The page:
Trinity House Obelisk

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Trinity House Obelisk

The Trinity House Obelisk (also known as Trinity House Landmark) is an obelisk located at Portland Bill, on the Isle of Portland, Dorset, England. It has been a Grade II Listed Monument since September 1978.[1]

History[edit]

Trinity House Obelisk

The 7 metre tall white stone obelisk was built in 1844 to warn ships of the rocks off the coast of Portland Bill during the daytime. It stands at the very Southern tip of the Bill, and also acts as a warning of the low shelf of rock extending 30 metres South into the sea.[2] During 1877, two stone obelisks were constructed by convicts as navigation marks for Portland Harbour on a hillside overlooking Castletown. These were familiar landmarks until the 1960s, but were very similar to the Trinity House Obelisk at Portland Bill.[3]

The obelisk is made of high-quality Portland stone ashlar and is dated 1844 on its north face, with the panel inscribed "TH 1844". It is a three-sided tapering obelisk on high plinth and with pyramidal crown.[1] The obelisk sits close to the Portland Bill Lighthouse and remains a popular attraction, as well as being a common viewpoint area, with two coin-operated telescopes available to use on either side of the landmark.

English singer-songwriter Nik Kershaw's 1984 hit single "The Riddle" featured a photograph of the obelisk on the vinyl's back sleeve. This photograph showed Kershaw reading a map.[4] The album of the same name's artwork would feature Kershaw on Chesil Beach, and the photograph on the back sleeve of the album, shows Portland in the background.[5]

Threatened demolition[edit]

The monument was saved from threatened demolition in 2002, although a nearby viewing platform was demolished.[6] On 17 October 2002, local newspaper Dorset Echo had published an article under the title "Meeting to hear of plans for Bill obelisk", which was based on the demolition decision. A public meeting was called to discuss the future of the then 158-year-old obelisk, held at Portland Heights Hotel. Originally, Trinity House had announced plans to demolish it because the obelisk was becoming too expensive to maintain, and the authority announced that it was prepared to contribute £12,500 towards the former shipping mark's preservation if an appeal was launched. During 2002, campaigners won a battle to keep the monument standing, and despite this, the Dorset Echo article had stated that Trinity House had claimed that nobody had come forward with any financial assistance for the upkeep of the redundant landmark.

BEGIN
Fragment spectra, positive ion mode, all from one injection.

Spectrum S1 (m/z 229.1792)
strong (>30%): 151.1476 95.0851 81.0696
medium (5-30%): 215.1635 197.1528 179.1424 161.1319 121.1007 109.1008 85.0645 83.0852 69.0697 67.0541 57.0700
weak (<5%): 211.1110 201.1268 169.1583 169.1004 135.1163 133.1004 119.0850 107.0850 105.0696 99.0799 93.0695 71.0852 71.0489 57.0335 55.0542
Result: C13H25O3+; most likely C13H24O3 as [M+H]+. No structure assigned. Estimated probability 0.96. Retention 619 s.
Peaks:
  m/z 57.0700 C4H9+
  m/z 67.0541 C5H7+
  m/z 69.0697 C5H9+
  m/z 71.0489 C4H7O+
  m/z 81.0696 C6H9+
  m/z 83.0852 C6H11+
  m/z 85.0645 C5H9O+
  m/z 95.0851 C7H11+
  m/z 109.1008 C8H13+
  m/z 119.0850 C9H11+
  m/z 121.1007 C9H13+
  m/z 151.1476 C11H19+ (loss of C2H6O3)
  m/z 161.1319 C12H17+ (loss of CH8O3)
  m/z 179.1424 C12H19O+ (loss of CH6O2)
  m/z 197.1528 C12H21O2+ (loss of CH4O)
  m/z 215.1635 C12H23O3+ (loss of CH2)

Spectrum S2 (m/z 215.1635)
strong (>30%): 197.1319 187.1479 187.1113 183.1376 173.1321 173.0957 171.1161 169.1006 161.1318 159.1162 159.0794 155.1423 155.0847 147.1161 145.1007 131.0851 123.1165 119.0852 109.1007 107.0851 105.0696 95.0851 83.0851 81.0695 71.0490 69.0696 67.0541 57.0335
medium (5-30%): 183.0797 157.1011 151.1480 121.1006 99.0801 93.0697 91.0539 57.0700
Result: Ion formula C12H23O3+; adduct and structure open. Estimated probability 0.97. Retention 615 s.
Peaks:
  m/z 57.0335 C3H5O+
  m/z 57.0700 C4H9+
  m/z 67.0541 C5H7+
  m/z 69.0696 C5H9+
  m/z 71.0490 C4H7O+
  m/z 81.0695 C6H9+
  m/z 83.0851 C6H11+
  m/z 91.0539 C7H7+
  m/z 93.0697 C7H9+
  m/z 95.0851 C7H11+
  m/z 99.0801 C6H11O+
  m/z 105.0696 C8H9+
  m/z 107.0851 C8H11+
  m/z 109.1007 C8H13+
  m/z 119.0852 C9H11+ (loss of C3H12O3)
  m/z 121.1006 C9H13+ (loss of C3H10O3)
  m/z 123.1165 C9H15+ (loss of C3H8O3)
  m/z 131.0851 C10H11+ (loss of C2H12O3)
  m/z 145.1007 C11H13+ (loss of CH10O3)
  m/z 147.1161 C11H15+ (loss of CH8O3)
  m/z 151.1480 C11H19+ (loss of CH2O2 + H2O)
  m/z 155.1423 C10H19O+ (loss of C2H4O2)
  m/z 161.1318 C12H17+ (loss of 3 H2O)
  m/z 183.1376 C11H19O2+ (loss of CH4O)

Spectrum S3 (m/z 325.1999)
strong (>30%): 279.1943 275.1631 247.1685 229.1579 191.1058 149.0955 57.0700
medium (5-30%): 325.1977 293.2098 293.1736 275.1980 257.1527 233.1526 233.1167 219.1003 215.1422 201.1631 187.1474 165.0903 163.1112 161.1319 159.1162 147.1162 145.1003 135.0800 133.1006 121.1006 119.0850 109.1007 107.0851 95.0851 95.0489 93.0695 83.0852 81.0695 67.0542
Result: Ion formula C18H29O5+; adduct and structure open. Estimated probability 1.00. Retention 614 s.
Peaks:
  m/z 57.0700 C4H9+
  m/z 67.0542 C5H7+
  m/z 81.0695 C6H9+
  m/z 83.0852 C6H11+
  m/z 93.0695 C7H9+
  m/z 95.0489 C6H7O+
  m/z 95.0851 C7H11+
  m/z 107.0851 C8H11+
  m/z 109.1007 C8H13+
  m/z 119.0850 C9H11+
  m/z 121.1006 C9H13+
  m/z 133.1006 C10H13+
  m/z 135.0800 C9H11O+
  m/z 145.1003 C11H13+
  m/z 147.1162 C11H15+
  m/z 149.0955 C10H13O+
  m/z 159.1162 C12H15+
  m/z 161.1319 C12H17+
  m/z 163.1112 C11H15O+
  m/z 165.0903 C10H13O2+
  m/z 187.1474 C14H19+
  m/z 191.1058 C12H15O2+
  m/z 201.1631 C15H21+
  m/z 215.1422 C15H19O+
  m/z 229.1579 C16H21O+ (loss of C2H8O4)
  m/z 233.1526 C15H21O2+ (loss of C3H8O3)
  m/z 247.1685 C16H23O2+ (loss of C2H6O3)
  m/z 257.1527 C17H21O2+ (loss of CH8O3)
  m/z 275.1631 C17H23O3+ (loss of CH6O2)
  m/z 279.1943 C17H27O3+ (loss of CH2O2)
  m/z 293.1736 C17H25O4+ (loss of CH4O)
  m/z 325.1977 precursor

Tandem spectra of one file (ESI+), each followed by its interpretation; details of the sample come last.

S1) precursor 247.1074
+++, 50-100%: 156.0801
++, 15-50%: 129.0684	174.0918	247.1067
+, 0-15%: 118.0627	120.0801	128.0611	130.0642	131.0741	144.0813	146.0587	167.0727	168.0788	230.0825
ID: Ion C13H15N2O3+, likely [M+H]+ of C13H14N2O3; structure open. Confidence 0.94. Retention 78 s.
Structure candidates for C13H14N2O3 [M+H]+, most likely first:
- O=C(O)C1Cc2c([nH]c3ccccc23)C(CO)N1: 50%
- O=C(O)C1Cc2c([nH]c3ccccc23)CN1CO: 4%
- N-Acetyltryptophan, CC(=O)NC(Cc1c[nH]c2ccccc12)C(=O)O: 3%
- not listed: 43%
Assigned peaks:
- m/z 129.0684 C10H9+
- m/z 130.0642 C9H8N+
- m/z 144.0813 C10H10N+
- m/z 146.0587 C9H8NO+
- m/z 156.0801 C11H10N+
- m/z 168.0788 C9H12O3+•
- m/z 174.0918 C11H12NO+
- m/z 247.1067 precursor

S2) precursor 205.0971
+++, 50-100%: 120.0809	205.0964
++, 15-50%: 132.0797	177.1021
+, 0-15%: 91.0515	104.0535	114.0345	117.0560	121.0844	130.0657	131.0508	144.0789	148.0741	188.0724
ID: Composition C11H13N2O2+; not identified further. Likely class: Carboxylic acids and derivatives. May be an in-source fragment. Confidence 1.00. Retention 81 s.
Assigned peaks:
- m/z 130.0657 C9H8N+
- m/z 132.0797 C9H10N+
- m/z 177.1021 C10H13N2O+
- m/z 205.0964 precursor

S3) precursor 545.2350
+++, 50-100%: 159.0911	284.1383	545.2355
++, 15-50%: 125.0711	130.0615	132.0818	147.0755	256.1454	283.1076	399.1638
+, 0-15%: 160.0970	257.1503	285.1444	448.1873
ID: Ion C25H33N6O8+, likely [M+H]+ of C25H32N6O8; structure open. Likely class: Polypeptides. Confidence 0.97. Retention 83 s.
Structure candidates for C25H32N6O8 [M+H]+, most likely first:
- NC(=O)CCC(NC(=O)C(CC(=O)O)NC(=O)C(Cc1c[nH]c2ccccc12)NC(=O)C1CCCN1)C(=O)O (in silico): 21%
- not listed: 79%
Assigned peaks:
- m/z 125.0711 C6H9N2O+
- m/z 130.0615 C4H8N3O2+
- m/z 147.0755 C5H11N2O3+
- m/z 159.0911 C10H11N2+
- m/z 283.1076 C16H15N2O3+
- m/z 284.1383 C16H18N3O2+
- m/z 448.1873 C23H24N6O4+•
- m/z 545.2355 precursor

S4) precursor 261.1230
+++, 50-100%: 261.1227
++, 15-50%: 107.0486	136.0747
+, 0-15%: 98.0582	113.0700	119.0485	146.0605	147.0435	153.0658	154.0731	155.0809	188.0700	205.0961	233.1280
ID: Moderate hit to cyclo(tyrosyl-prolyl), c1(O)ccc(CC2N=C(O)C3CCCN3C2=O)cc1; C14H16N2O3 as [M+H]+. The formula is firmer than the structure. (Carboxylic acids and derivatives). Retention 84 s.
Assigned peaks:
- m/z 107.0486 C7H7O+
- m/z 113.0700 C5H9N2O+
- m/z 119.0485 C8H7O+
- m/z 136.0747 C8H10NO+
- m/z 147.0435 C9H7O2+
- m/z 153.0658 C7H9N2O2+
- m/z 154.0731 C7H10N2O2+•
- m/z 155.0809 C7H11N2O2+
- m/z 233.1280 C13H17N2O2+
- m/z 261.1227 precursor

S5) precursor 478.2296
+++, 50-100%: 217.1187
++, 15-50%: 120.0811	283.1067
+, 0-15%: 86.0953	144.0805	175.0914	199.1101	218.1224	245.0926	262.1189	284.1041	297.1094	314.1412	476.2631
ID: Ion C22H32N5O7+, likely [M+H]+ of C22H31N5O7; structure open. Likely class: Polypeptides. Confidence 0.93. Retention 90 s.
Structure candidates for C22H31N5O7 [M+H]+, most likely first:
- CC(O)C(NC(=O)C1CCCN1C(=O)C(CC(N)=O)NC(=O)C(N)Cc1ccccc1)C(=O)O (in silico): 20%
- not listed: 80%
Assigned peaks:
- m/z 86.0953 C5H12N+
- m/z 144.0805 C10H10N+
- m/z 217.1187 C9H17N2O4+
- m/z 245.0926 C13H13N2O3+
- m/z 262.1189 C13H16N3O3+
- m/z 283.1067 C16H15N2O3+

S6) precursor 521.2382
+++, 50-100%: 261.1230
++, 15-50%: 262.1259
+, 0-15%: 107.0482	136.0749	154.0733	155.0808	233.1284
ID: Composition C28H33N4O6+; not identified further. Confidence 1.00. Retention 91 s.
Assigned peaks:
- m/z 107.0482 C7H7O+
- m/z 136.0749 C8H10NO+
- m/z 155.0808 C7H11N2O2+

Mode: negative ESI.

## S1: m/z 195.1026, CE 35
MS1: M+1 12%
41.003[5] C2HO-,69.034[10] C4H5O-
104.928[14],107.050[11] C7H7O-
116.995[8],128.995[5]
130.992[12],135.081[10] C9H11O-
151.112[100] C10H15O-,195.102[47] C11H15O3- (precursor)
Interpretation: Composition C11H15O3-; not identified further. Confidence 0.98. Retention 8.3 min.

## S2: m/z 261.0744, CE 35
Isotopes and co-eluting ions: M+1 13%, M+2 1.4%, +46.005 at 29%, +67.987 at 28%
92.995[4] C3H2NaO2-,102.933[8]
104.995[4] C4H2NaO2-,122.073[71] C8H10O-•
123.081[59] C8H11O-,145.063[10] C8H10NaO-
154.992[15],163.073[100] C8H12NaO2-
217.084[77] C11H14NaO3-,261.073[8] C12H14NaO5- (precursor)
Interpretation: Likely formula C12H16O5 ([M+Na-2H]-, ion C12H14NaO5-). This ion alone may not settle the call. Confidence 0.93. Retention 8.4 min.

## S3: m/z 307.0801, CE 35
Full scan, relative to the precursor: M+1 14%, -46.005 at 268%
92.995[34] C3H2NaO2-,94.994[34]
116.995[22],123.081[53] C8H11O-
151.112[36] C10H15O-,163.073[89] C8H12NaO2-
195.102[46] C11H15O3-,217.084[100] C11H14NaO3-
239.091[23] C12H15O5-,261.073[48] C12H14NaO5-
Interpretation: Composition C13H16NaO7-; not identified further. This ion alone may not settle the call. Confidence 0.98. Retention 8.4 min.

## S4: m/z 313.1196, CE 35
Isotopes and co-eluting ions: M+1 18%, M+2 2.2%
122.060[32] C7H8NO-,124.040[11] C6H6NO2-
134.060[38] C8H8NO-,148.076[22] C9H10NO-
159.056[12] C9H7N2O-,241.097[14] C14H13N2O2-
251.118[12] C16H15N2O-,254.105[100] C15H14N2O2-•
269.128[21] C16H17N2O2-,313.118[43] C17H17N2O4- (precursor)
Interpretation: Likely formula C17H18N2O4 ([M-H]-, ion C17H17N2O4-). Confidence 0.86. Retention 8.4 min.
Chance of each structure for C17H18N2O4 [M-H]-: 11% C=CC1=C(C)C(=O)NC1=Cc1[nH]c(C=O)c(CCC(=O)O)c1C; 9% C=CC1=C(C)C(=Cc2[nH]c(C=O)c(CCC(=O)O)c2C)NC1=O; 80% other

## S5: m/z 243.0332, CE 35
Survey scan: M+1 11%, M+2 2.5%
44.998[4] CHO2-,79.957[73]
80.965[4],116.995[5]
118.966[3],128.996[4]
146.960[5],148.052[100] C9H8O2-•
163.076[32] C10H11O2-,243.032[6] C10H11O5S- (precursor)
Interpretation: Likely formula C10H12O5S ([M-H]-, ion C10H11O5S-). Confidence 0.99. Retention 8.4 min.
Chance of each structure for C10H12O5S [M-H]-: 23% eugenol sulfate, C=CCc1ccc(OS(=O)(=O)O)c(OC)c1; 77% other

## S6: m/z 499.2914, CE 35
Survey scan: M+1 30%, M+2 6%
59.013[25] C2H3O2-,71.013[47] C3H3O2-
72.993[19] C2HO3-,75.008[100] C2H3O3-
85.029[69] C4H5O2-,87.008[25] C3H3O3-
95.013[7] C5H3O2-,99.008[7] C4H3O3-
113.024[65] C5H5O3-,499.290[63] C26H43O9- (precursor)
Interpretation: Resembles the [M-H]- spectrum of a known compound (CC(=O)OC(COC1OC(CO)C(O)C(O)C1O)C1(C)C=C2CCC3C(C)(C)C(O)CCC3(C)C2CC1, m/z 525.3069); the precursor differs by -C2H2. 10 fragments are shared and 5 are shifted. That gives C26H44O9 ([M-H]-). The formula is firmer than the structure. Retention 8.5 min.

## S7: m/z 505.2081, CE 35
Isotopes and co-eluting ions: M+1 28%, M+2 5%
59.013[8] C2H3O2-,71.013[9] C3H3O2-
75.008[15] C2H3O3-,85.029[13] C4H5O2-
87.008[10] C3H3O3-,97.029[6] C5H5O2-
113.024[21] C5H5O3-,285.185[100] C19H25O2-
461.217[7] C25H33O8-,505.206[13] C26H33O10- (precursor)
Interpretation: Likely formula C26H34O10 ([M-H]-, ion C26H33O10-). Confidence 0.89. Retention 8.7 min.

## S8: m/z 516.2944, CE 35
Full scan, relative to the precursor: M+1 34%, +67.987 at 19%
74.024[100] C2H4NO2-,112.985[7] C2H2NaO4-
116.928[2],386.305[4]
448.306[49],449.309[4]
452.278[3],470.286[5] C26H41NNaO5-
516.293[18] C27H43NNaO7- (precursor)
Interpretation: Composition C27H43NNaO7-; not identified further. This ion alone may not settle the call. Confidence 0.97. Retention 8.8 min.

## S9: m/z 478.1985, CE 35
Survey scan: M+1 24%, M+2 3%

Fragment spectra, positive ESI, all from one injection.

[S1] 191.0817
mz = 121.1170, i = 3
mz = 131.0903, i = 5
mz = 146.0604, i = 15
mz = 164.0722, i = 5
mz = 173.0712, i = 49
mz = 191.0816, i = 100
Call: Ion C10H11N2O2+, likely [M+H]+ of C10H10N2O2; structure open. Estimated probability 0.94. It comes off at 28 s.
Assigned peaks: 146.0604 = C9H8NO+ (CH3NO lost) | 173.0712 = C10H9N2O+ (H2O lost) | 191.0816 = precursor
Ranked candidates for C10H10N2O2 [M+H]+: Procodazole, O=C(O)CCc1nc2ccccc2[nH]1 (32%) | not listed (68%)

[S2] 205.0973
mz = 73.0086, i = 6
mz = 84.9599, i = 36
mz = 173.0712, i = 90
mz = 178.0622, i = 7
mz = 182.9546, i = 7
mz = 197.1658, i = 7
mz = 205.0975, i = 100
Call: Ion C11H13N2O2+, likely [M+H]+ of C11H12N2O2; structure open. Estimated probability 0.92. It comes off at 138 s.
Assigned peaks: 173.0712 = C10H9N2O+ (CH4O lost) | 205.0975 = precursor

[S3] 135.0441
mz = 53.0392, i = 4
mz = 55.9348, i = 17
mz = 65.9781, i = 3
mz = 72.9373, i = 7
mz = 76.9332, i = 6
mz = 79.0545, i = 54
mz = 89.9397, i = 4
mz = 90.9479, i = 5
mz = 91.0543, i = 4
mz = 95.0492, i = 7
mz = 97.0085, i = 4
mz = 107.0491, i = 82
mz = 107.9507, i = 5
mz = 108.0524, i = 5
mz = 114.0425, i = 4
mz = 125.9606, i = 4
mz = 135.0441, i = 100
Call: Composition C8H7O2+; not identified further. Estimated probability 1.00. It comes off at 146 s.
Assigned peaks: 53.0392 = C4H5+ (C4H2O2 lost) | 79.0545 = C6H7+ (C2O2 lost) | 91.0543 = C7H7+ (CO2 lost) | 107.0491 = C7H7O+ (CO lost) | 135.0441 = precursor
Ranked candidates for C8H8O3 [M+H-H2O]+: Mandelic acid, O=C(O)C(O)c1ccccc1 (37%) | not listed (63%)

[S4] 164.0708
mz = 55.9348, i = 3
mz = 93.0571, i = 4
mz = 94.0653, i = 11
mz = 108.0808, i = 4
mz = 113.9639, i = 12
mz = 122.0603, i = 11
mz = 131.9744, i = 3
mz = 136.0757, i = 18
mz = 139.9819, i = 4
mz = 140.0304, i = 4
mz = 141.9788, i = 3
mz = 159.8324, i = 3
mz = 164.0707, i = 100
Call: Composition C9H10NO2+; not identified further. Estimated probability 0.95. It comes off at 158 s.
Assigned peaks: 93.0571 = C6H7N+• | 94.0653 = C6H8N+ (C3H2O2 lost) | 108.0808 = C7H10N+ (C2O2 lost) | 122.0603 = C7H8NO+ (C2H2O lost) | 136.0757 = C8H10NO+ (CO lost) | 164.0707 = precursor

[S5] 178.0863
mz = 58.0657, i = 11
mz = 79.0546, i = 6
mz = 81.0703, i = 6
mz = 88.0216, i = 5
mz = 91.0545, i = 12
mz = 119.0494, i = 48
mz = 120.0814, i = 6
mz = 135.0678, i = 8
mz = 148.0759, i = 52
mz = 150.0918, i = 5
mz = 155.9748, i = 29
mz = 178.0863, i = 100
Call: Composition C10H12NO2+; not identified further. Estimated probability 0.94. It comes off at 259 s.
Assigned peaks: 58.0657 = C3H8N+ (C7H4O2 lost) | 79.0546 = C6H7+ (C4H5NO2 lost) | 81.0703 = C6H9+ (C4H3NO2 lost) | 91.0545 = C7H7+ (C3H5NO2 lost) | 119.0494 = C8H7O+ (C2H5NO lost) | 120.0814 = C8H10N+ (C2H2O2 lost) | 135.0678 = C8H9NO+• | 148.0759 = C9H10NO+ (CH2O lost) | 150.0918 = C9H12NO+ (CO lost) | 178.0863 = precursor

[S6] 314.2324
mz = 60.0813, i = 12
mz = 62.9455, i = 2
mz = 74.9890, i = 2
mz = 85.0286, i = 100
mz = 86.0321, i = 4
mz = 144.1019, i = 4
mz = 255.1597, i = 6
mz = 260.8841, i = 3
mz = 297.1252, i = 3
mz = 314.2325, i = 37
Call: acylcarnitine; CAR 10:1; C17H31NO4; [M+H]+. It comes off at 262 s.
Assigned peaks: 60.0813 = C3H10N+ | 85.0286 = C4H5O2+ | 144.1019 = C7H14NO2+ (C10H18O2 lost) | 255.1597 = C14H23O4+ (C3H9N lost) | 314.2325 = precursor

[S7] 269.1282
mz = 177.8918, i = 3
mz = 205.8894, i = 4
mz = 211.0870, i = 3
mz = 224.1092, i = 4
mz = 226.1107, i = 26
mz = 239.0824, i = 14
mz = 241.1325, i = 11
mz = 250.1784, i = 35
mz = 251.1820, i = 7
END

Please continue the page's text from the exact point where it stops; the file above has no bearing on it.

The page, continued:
David Brewer, the Trinity House director of administration, was quoted in the article, stating "To date no proposals have been forthcoming so we have decided to hold a public meeting to discuss future options for the obelisk. Trinity House wish to work with the local community to secure the long-term future of the former seamark and could provide a financial contribution to support any fundraising activities to assist the transfer of responsibility for the obelisk to the local community."[7]

References[edit]

  1. ^ a b "The National Heritage List for England | English Heritage". List.english-heritage.org.uk. 1978-09-21. Retrieved 2013-01-21. 
  2. ^ "Portland Bill Lighthouse". Trinityhouse.co.uk. 1996-03-18. Retrieved 2013-01-21. 
  3. ^ Morris, Stuart (1985). Portland: An Illustrated History. Dovecote Press. p. 80. ISBN 978-0946159345. 
  4. ^ "Nik Kershaw - The Riddle / Progress - MCA - UK - NIK 6". 45cat. 2012-03-17. Retrieved 2013-06-03. 
  5. ^ "Images for Nik Kershaw - The Riddle". Discogs.com. Retrieved 2013-06-03. 
  6. ^ "Portland Bill, Portland, Dorset". Geoffkirby.co.uk. Retrieved 2013-01-21. 
  7. ^ "Meeting to hear of plans for Bill obelisk (From Dorset Echo)". Dorsetecho.co.uk. 2002-10-17. Retrieved 2013-01-21. 

Coordinates: 50°30′48″N 2°27′24″W / 50.5132°N 2.4567°W / 50.5132; -2.4567